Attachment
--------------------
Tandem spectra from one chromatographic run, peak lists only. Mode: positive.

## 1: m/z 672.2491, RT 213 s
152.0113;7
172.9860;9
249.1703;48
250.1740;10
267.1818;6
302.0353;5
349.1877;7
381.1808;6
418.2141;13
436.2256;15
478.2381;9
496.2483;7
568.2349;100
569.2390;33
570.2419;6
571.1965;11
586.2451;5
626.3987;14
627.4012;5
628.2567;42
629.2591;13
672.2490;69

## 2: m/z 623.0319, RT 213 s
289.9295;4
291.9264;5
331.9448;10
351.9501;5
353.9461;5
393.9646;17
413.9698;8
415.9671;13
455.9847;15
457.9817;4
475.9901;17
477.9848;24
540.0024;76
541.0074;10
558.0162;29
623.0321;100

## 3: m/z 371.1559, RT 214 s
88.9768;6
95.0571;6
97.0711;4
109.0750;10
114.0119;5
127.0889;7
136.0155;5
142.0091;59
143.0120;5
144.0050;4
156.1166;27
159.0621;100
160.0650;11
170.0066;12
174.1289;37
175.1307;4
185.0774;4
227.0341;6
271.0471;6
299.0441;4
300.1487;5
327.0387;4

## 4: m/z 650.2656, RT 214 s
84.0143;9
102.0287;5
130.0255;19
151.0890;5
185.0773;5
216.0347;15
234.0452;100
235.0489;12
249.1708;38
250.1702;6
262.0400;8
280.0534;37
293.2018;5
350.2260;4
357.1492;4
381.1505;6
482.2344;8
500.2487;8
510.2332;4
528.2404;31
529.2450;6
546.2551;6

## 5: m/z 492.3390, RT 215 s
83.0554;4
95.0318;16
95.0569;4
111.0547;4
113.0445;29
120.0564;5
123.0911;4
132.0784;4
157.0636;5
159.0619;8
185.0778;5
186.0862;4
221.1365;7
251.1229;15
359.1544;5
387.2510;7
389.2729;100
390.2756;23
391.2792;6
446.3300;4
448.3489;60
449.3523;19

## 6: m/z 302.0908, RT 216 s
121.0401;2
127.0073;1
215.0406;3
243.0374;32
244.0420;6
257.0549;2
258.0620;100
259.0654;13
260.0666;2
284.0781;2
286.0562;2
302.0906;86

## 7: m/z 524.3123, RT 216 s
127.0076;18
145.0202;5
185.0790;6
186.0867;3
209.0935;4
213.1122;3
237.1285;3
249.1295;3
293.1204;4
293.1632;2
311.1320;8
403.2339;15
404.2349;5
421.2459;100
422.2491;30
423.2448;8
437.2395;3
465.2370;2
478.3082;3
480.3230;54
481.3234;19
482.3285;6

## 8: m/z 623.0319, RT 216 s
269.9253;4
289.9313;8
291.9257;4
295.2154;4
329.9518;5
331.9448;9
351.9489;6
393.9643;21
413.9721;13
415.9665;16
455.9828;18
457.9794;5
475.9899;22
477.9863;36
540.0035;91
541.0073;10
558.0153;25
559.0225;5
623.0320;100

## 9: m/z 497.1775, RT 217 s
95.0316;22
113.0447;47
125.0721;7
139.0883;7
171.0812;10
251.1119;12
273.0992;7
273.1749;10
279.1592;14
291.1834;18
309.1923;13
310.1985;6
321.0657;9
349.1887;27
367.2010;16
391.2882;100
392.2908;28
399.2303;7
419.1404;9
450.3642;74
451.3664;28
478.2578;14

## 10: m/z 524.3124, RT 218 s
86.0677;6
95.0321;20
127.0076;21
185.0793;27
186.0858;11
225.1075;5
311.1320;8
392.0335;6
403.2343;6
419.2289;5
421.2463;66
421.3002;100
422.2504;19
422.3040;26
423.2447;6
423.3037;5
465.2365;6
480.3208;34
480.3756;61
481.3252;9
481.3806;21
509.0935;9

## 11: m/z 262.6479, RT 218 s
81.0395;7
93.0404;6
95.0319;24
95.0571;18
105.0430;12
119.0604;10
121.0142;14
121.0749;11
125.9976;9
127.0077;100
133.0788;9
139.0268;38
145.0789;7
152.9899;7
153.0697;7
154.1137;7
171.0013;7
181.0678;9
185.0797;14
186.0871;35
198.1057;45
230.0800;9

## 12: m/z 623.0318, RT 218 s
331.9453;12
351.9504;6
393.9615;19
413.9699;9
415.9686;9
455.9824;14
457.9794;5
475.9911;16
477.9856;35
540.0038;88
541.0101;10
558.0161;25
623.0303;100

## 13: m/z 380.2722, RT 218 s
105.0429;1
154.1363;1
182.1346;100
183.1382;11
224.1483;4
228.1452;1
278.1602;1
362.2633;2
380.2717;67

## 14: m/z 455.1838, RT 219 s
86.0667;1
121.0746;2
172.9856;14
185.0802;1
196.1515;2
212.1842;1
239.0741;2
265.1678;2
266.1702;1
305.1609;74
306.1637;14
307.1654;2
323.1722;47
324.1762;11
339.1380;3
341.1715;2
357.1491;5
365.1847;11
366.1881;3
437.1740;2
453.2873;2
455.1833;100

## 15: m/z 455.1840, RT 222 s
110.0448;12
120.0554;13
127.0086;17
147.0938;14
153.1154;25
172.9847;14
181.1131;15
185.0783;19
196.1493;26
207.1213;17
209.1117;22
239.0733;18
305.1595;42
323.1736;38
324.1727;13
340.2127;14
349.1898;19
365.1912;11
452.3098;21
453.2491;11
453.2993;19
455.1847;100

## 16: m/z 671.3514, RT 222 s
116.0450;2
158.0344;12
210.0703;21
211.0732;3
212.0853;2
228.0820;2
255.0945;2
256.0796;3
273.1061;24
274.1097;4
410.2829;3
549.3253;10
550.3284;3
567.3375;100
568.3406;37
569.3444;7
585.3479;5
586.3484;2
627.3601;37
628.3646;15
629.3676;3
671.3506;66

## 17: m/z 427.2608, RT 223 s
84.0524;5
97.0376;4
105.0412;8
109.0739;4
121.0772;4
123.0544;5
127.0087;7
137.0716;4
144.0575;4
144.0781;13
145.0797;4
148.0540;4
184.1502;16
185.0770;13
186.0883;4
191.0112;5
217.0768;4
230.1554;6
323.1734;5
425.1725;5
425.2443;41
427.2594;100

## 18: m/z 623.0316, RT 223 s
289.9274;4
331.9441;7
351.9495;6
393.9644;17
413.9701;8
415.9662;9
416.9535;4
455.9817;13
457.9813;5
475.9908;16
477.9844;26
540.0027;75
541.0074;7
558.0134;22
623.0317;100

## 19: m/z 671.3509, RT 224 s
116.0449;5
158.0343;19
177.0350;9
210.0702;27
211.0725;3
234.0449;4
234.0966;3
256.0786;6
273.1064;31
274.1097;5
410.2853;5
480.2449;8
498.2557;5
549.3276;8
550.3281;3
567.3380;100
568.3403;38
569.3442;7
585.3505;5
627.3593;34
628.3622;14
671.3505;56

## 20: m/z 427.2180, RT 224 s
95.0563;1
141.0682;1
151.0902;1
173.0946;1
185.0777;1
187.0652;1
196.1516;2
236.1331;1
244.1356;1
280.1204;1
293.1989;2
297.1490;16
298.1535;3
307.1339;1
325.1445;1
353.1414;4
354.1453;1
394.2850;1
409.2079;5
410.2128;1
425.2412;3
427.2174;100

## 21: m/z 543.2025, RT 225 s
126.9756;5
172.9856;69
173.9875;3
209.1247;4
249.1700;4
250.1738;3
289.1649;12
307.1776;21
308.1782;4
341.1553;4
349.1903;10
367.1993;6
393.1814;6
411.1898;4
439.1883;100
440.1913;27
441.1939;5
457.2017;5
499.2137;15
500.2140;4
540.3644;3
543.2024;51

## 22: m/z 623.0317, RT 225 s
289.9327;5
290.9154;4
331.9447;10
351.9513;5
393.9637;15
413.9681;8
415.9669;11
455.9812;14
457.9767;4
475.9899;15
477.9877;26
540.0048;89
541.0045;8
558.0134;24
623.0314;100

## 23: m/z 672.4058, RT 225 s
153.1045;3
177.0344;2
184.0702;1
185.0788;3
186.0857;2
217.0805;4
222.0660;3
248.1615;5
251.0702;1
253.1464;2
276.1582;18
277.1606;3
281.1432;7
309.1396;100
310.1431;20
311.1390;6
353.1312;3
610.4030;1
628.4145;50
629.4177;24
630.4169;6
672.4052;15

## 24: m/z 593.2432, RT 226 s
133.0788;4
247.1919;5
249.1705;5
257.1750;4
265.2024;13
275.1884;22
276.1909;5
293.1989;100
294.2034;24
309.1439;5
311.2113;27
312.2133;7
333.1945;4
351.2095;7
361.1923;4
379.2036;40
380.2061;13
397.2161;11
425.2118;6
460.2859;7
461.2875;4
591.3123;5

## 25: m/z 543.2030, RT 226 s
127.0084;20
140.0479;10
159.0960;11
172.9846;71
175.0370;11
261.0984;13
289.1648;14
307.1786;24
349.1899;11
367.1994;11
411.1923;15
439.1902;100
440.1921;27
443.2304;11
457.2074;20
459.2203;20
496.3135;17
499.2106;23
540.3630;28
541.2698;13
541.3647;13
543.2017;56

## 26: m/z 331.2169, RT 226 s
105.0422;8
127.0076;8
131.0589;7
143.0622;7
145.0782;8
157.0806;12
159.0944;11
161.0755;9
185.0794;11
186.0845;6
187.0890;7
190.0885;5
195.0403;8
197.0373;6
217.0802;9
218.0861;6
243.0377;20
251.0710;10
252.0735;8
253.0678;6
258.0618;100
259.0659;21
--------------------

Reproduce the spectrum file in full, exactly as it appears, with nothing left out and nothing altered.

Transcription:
Tandem spectra from one chromatographic run, peak lists only. Mode: positive.

## 1: m/z 672.2491, RT 213 s
152.0113;7
172.9860;9
249.1703;48
250.1740;10
267.1818;6
302.0353;5
349.1877;7
381.1808;6
418.2141;13
436.2256;15
478.2381;9
496.2483;7
568.2349;100
569.2390;33
570.2419;6
571.1965;11
586.2451;5
626.3987;14
627.4012;5
628.2567;42
629.2591;13
672.2490;69

## 2: m/z 623.0319, RT 213 s
289.9295;4
291.9264;5
331.9448;10
351.9501;5
353.9461;5
393.9646;17
413.9698;8
415.9671;13
455.9847;15
457.9817;4
475.9901;17
477.9848;24
540.0024;76
541.0074;10
558.0162;29
623.0321;100

## 3: m/z 371.1559, RT 214 s
88.9768;6
95.0571;6
97.0711;4
109.0750;10
114.0119;5
127.0889;7
136.0155;5
142.0091;59
143.0120;5
144.0050;4
156.1166;27
159.0621;100
160.0650;11
170.0066;12
174.1289;37
175.1307;4
185.0774;4
227.0341;6
271.0471;6
299.0441;4
300.1487;5
327.0387;4

## 4: m/z 650.2656, RT 214 s
84.0143;9
102.0287;5
130.0255;19
151.0890;5
185.0773;5
216.0347;15
234.0452;100
235.0489;12
249.1708;38
250.1702;6
262.0400;8
280.0534;37
293.2018;5
350.2260;4
357.1492;4
381.1505;6
482.2344;8
500.2487;8
510.2332;4
528.2404;31
529.2450;6
546.2551;6

## 5: m/z 492.3390, RT 215 s
83.0554;4
95.0318;16
95.0569;4
111.0547;4
113.0445;29
120.0564;5
123.0911;4
132.0784;4
157.0636;5
159.0619;8
185.0778;5
186.0862;4
221.1365;7
251.1229;15
359.1544;5
387.2510;7
389.2729;100
390.2756;23
391.2792;6
446.3300;4
448.3489;60
449.3523;19

## 6: m/z 302.0908, RT 216 s
121.0401;2
127.0073;1
215.0406;3
243.0374;32
244.0420;6
257.0549;2
258.0620;100
259.0654;13
260.0666;2
284.0781;2
286.0562;2
302.0906;86

## 7: m/z 524.3123, RT 216 s
127.0076;18
145.0202;5
185.0790;6
186.0867;3
209.0935;4
213.1122;3
237.1285;3
249.1295;3
293.1204;4
293.1632;2
311.1320;8
403.2339;15
404.2349;5
421.2459;100
422.2491;30
423.2448;8
437.2395;3
465.2370;2
478.3082;3
480.3230;54
481.3234;19
482.3285;6

## 8: m/z 623.0319, RT 216 s
269.9253;4
289.9313;8
291.9257;4
295.2154;4
329.9518;5
331.9448;9
351.9489;6
393.9643;21
413.9721;13
415.9665;16
455.9828;18
457.9794;5
475.9899;22
477.9863;36
540.0035;91
541.0073;10
558.0153;25
559.0225;5
623.0320;100

## 9: m/z 497.1775, RT 217 s
95.0316;22
113.0447;47
125.0721;7
139.0883;7
171.0812;10
251.1119;12
273.0992;7
273.1749;10
279.1592;14
291.1834;18
309.1923;13
310.1985;6
321.0657;9
349.1887;27
367.2010;16
391.2882;100
392.2908;28
399.2303;7
419.1404;9
450.3642;74
451.3664;28
478.2578;14

## 10: m/z 524.3124, RT 218 s
86.0677;6
95.0321;20
127.0076;21
185.0793;27
186.0858;11
225.1075;5
311.1320;8
392.0335;6
403.2343;6
419.2289;5
421.2463;66
421.3002;100
422.2504;19
422.3040;26
423.2447;6
423.3037;5
465.2365;6
480.3208;34
480.3756;61
481.3252;9
481.3806;21
509.0935;9

## 11: m/z 262.6479, RT 218 s
81.0395;7
93.0404;6
95.0319;24
95.0571;18
105.0430;12
119.0604;10
121.0142;14
121.0749;11
125.9976;9
127.0077;100
133.0788;9
139.0268;38
145.0789;7
152.9899;7
153.0697;7
154.1137;7
171.0013;7
181.0678;9
185.0797;14
186.0871;35
198.1057;45
230.0800;9

## 12: m/z 623.0318, RT 218 s
331.9453;12
351.9504;6
393.9615;19
413.9699;9
415.9686;9
455.9824;14
457.9794;5
475.9911;16
477.9856;35
540.0038;88
541.0101;10
558.0161;25
623.0303;100

## 13: m/z 380.2722, RT 218 s
105.0429;1
154.1363;1
182.1346;100
183.1382;11
224.1483;4
228.1452;1
278.1602;1
362.2633;2
380.2717;67

## 14: m/z 455.1838, RT 219 s
86.0667;1
121.0746;2
172.9856;14
185.0802;1
196.1515;2
212.1842;1
239.0741;2
265.1678;2
266.1702;1
305.1609;74
306.1637;14
307.1654;2
323.1722;47
324.1762;11
339.1380;3
341.1715;2
357.1491;5
365.1847;11
366.1881;3
437.1740;2
453.2873;2
455.1833;100

## 15: m/z 455.1840, RT 222 s
110.0448;12
120.0554;13
127.0086;17
147.0938;14
153.1154;25
172.9847;14
181.1131;15
185.0783;19
196.1493;26
207.1213;17
209.1117;22
239.0733;18
305.1595;42
323.1736;38
324.1727;13
340.2127;14
349.1898;19
365.1912;11
452.3098;21
453.2491;11
453.2993;19
455.1847;100

## 16: m/z 671.3514, RT 222 s
116.0450;2
158.0344;12
210.0703;21
211.0732;3
212.0853;2
228.0820;2
255.0945;2
256.0796;3
273.1061;24
274.1097;4
410.2829;3
549.3253;10
550.3284;3
567.3375;100
568.3406;37
569.3444;7
585.3479;5
586.3484;2
627.3601;37
628.3646;15
629.3676;3
671.3506;66

## 17: m/z 427.2608, RT 223 s
84.0524;5
97.0376;4
105.0412;8
109.0739;4
121.0772;4
123.0544;5
127.0087;7
137.0716;4
144.0575;4
144.0781;13
145.0797;4
148.0540;4
184.1502;16
185.0770;13
186.0883;4
191.0112;5
217.0768;4
230.1554;6
323.1734;5
425.1725;5
425.2443;41
427.2594;100

## 18: m/z 623.0316, RT 223 s
289.9274;4
331.9441;7
351.9495;6
393.9644;17
413.9701;8
415.9662;9
416.9535;4
455.9817;13
457.9813;5
475.9908;16
477.9844;26
540.0027;75
541.0074;7
558.0134;22
623.0317;100

## 19: m/z 671.3509, RT 224 s
116.0449;5
158.0343;19
177.0350;9
210.0702;27
211.0725;3
234.0449;4
234.0966;3
256.0786;6
273.1064;31
274.1097;5
410.2853;5
480.2449;8
498.2557;5
549.3276;8
550.3281;3
567.3380;100
568.3403;38
569.3442;7
585.3505;5
627.3593;34
628.3622;14
671.3505;56

## 20: m/z 427.2180, RT 224 s
95.0563;1
141.0682;1
151.0902;1
173.0946;1
185.0777;1
187.0652;1
196.1516;2
236.1331;1
244.1356;1
280.1204;1
293.1989;2
297.1490;16
298.1535;3
307.1339;1
325.1445;1
353.1414;4
354.1453;1
394.2850;1
409.2079;5
410.2128;1
425.2412;3
427.2174;100

## 21: m/z 543.2025, RT 225 s
126.9756;5
172.9856;69
173.9875;3
209.1247;4
249.1700;4
250.1738;3
289.1649;12
307.1776;21
308.1782;4
341.1553;4
349.1903;10
367.1993;6
393.1814;6
411.1898;4
439.1883;100
440.1913;27
441.1939;5
457.2017;5
499.2137;15
500.2140;4
540.3644;3
543.2024;51

## 22: m/z 623.0317, RT 225 s
289.9327;5
290.9154;4
331.9447;10
351.9513;5
393.9637;15
413.9681;8
415.9669;11
455.9812;14
457.9767;4
475.9899;15
477.9877;26
540.0048;89
541.0045;8
558.0134;24
623.0314;100

## 23: m/z 672.4058, RT 225 s
153.1045;3
177.0344;2
184.0702;1
185.0788;3
186.0857;2
217.0805;4
222.0660;3
248.1615;5
251.0702;1
253.1464;2
276.1582;18
277.1606;3
281.1432;7
309.1396;100
310.1431;20
311.1390;6
353.1312;3
610.4030;1
628.4145;50
629.4177;24
630.4169;6
672.4052;15

## 24: m/z 593.2432, RT 226 s
133.0788;4
247.1919;5
249.1705;5
257.1750;4
265.2024;13
275.1884;22
276.1909;5
293.1989;100
294.2034;24
309.1439;5
311.2113;27
312.2133;7
333.1945;4
351.2095;7
361.1923;4
379.2036;40
380.2061;13
397.2161;11
425.2118;6
460.2859;7
461.2875;4
591.3123;5

## 25: m/z 543.2030, RT 226 s
127.0084;20
140.0479;10
159.0960;11
172.9846;71
175.0370;11
261.0984;13
289.1648;14
307.1786;24
349.1899;11
367.1994;11
411.1923;15
439.1902;100
440.1921;27
443.2304;11
457.2074;20
459.2203;20
496.3135;17
499.2106;23
540.3630;28
541.2698;13
541.3647;13
543.2017;56

## 26: m/z 331.2169, RT 226 s
105.0422;8
127.0076;8
131.0589;7
143.0622;7
145.0782;8
157.0806;12
159.0944;11
161.0755;9
185.0794;11
186.0845;6
187.0890;7
190.0885;5
195.0403;8
197.0373;6
217.0802;9
218.0861;6
243.0377;20
251.0710;10
252.0735;8
253.0678;6
258.0618;100
259.0659;21